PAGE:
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Can Dorsey hit the jackpot with Twitter and Square?

One Jack. Two companies.

Jack Dorsey has been given a second shot at running Twitter, the struggling social media company he co-founded. Dorsey will be doing double duty at the top spot, also running Square, a mobile payments company he co-founded in 2009.

The appointment thrusts Dorsey into an elite group of visionary business people. Only a handful of executives — think Steve Jobs, Elon Musk, Carlos Ghosn — have simultaneously run two significant companies.

There’s a good reason it’s exceedingly rare for one person to run two companies at the same time. CEOs are required to inspire their staff, reel in new customers and manage the expectations of investors. That’s a lot when a CEO’s focus is one company. It takes a special personality to run two enterprises at the same time.

Musk, the CEO of both electric car maker Tesla and space transportation company SpaceX, on Tuesday warned Dorsey shouldn’t take on dual roles.

“I wouldn’t recommend running two companies. It decreases your freedom quite a lot,” said Musk during a panel discussion at the Vanity Fair New Establishment Summit in San Francisco. Musk said he spends about 70 percent of his time on engineering and design, and about 2 to 3 percent on press events and speaking engagements. He wants to cut that down to about 1 percent, he added.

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Running two companies can also raise conflicts of interest. In Dorsey’s case, Twitter is expanding into online commerce and recently partnered with Square on a political donation service. Square, which is expected to file for an IPO soon, takes a cut of those donations.

“The problem with a CEO running two companies simultaneously [is] the interest is divided,” said James Post, a professor of management at Boston University’s Questrom School of Business.

Of course, it has been done before. Jobs ran both Apple and Pixar at the same time, while Musk is currently CEO of both electric carmaker Tesla and rocket company SpaceX. Ghosn runs France’s Renault and Japan’s Nissan, both carmakers.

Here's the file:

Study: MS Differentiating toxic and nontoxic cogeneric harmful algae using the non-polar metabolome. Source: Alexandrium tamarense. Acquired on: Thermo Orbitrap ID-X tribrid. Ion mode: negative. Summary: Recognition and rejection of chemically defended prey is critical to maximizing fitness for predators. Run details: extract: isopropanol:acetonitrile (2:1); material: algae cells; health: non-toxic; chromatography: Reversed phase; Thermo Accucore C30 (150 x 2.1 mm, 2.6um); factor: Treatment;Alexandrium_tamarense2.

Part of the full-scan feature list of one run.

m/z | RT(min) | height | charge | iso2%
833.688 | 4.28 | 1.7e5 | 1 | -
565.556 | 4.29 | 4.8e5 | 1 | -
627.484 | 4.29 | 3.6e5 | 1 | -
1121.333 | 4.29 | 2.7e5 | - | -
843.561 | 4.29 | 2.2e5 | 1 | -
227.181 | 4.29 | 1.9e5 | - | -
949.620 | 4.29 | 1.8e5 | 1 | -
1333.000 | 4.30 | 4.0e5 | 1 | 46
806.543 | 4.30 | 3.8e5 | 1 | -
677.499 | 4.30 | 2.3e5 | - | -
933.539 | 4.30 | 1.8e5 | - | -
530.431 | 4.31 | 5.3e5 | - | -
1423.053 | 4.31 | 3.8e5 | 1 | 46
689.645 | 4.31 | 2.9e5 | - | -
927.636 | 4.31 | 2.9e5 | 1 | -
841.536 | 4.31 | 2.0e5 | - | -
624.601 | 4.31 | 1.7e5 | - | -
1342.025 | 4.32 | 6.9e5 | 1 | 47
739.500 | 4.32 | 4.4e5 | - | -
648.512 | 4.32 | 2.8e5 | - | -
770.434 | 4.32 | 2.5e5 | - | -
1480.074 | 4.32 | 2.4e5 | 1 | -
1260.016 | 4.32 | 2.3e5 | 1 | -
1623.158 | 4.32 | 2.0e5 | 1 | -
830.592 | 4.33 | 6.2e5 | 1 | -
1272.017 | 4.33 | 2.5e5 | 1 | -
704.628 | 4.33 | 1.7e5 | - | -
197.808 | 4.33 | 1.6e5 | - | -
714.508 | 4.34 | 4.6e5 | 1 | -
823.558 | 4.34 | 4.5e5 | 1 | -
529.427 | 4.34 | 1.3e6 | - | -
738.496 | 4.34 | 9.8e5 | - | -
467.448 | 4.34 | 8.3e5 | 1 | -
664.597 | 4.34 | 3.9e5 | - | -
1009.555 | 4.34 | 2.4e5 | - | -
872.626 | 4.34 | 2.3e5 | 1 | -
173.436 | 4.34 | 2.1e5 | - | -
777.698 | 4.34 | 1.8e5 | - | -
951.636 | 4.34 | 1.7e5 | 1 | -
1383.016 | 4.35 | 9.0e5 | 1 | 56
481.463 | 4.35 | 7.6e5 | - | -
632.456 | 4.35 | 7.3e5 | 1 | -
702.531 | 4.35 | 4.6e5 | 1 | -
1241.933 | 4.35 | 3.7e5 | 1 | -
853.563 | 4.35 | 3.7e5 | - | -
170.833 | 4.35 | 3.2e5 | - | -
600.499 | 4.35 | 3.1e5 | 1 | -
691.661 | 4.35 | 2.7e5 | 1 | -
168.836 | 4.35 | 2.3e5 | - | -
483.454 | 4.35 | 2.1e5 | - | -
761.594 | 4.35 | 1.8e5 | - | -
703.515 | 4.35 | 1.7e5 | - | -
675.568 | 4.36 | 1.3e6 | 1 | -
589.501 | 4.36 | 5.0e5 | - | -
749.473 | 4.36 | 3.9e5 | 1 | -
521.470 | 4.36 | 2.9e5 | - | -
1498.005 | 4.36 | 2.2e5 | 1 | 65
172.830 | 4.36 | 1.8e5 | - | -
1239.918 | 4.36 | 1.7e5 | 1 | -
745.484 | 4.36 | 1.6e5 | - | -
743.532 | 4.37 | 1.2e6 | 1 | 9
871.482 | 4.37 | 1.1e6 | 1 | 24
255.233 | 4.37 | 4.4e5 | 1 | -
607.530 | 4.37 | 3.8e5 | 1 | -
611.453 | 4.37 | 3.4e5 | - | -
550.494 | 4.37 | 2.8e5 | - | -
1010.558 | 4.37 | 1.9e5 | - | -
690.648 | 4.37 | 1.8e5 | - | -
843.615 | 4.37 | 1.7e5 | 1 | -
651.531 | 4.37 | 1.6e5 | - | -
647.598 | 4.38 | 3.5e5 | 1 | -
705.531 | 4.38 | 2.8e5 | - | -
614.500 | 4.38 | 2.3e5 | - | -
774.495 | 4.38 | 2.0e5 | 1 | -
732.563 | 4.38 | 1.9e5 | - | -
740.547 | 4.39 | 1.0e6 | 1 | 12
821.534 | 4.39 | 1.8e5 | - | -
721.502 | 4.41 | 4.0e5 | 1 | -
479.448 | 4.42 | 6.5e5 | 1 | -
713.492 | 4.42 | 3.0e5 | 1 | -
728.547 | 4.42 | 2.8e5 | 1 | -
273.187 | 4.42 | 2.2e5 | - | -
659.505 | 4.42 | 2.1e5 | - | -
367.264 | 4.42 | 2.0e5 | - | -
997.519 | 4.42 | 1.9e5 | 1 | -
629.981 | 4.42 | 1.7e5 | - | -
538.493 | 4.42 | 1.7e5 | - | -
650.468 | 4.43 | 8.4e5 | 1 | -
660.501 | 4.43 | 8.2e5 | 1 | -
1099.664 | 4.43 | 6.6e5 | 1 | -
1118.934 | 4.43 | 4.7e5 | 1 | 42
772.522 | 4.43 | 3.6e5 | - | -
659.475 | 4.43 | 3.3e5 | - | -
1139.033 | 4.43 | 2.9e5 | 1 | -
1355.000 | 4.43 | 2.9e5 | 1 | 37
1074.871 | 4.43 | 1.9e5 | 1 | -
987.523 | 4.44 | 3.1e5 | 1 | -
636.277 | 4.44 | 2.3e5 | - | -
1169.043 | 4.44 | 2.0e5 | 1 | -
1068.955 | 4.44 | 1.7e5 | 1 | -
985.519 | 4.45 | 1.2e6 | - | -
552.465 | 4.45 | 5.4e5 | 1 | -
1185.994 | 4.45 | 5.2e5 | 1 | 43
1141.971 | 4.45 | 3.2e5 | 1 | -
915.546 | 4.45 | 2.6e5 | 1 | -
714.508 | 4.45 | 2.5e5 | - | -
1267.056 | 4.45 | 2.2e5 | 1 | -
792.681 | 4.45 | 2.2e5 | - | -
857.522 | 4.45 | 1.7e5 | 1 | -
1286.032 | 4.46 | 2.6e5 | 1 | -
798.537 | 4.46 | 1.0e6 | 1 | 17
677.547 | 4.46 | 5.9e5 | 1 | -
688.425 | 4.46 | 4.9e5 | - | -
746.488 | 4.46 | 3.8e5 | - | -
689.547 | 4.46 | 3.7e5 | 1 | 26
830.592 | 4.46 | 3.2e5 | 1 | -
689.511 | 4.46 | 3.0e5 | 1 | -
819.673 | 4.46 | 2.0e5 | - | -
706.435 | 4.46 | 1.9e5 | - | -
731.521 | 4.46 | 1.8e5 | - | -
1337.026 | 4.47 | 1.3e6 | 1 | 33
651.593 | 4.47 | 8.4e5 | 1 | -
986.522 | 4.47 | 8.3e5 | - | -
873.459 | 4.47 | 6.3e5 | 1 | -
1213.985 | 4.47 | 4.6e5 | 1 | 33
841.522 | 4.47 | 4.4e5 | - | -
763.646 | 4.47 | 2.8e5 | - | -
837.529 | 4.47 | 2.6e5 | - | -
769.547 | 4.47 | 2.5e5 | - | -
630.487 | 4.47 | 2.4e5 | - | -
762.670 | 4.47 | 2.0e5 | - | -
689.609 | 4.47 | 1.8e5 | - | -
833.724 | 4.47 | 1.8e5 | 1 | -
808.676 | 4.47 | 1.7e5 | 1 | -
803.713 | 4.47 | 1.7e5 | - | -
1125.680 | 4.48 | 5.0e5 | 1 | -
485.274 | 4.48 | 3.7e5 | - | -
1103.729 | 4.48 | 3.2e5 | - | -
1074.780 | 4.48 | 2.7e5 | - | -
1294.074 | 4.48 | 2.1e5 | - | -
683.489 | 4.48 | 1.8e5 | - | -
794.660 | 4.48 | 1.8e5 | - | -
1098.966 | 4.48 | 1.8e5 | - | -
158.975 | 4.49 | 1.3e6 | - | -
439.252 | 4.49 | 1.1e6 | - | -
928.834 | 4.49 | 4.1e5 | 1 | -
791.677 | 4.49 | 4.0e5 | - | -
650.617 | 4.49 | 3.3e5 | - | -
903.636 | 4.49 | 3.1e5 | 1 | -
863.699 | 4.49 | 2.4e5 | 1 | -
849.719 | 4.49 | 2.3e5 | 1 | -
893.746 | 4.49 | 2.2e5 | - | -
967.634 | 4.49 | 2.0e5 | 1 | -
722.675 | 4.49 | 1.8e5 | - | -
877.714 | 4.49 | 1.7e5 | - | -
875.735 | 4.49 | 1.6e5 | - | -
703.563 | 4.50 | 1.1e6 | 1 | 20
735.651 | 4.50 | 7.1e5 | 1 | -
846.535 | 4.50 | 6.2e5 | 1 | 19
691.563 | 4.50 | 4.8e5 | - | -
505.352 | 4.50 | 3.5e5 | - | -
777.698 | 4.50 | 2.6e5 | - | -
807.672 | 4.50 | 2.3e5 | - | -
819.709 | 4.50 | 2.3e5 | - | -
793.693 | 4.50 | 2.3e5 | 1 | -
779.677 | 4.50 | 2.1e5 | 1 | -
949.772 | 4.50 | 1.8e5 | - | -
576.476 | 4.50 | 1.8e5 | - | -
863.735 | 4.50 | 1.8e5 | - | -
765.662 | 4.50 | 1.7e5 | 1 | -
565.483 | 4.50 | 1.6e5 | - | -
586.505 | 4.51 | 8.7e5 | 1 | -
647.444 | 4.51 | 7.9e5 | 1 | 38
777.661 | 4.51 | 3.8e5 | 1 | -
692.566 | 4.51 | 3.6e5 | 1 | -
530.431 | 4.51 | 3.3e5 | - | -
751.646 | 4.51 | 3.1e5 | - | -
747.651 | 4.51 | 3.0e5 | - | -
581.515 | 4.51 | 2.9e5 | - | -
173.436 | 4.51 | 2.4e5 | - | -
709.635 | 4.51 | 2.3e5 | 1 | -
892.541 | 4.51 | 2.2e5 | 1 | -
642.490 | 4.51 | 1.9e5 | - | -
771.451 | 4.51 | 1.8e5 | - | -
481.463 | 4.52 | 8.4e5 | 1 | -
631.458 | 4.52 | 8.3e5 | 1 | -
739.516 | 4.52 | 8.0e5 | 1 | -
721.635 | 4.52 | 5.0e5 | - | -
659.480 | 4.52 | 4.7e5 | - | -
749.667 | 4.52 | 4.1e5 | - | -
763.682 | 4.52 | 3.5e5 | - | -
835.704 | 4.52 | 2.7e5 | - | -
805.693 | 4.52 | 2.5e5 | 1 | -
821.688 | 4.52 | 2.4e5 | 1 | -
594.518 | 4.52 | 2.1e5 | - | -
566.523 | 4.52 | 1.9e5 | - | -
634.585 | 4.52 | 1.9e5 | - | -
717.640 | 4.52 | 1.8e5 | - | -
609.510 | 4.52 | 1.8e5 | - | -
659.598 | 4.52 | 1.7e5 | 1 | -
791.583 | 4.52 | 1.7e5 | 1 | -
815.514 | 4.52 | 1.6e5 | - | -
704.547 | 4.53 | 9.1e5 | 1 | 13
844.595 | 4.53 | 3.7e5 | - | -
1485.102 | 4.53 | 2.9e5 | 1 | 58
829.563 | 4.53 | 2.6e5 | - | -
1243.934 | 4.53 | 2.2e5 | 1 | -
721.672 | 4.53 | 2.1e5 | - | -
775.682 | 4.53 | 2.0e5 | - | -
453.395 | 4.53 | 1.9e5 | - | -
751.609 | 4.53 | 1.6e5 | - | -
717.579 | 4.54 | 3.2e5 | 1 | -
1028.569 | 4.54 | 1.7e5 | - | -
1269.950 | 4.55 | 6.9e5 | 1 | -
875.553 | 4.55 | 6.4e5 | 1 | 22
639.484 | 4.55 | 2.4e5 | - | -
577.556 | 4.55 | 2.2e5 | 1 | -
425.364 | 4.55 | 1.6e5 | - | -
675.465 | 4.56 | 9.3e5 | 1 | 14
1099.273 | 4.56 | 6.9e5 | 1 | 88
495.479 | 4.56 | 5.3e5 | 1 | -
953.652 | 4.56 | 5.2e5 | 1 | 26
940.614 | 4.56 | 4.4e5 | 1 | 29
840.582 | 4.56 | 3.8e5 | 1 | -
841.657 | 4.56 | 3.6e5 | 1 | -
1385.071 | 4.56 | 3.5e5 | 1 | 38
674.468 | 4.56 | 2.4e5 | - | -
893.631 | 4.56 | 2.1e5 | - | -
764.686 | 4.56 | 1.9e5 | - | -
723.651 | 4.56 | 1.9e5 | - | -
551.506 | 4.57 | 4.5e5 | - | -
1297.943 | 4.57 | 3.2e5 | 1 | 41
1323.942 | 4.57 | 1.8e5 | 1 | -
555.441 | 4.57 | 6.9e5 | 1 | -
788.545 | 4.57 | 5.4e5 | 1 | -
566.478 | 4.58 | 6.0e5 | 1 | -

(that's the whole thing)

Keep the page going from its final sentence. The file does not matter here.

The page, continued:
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Post said Dorsey’s first task will be to determine how to spend his time. Then he needs to communicate that clearly to employees and shareholders.

Square expressed optimism about the dual role, noting that Dorsey has already been serving as interim CEO at Twitter. “As he has shown for the past several months, he has the ability, passion, and commitment to lead both companies effectively,” Square spokesman Aaron Zamost said in a statement Monday.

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Twitter declined to comment.

Some management experts dismiss the conflict of interest issue, saying Dorsey might serve as a symbolic head of Twitter but leave many of the business decisions to his senior staff. That would also leave him time to run Square as it readies for an initial public offering of its shares.

Jeffrey Sonnenfeld, a professor at the Yale School of Management, said Dorsey’s main role will likely be serving as Twitter’s voice to the outside world, though he might also have some oversight of Twitter’s technology. That will limit the demands on him, Sonnenfeld said.

“He can’t do two jobs at once,” he said.

On Monday, investors seemed to differ with Sonnenfeld, sending Twitter shares 1.5 percent higher to $26.70 in early trading. The stock has lost more than half its value since it hit a recent high of almost $53 in April.

Size matters

Some experts say that because Twitter and Square are relatively small companies — combined, they employ a little more than 5,000 people — running both is possible. They point to CEOs of some companies that have multiple divisions that could easily be big standalone enterprises.

Larry Page, for example, runs Alphabet, formerly Google, a vast 57,000-person conglomerate that has operations ranging from Internet search to self-driving cars.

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And Joe Jimenez runs Novartis, a sprawling Swiss pharmaceutical giant that has operations around the globe and makes everything from biotech drugs to contact lenses. Jeffrey Immelt runs General Electric, a conglomerate involved in health care, power and transportation, among other endeavors.

Twitter’s board likely concluded Dorsey’s strengths as a Twitter founder outweighed the complications his other responsibilities could bring, said John Challenger, the CEO of Challenger, Gray and Christmas, a consultancy that specializes in executive matters.

Challenger said Dorsey will likely have a vision for Twitter that an outsider might not because he has such a deep knowledge of the product.

“There are certain brilliant people that have something that no one else does,” he said. “Better to have them than not.”

Jobs, who rescued Apple and turned it into the world’s most valuable company during a second turn at the top, proved bringing back a founder can work wonders. Now it’s up to Dorsey to show he can hit the jackpot at Twitter.

Update: On October 6, added comments from Musk.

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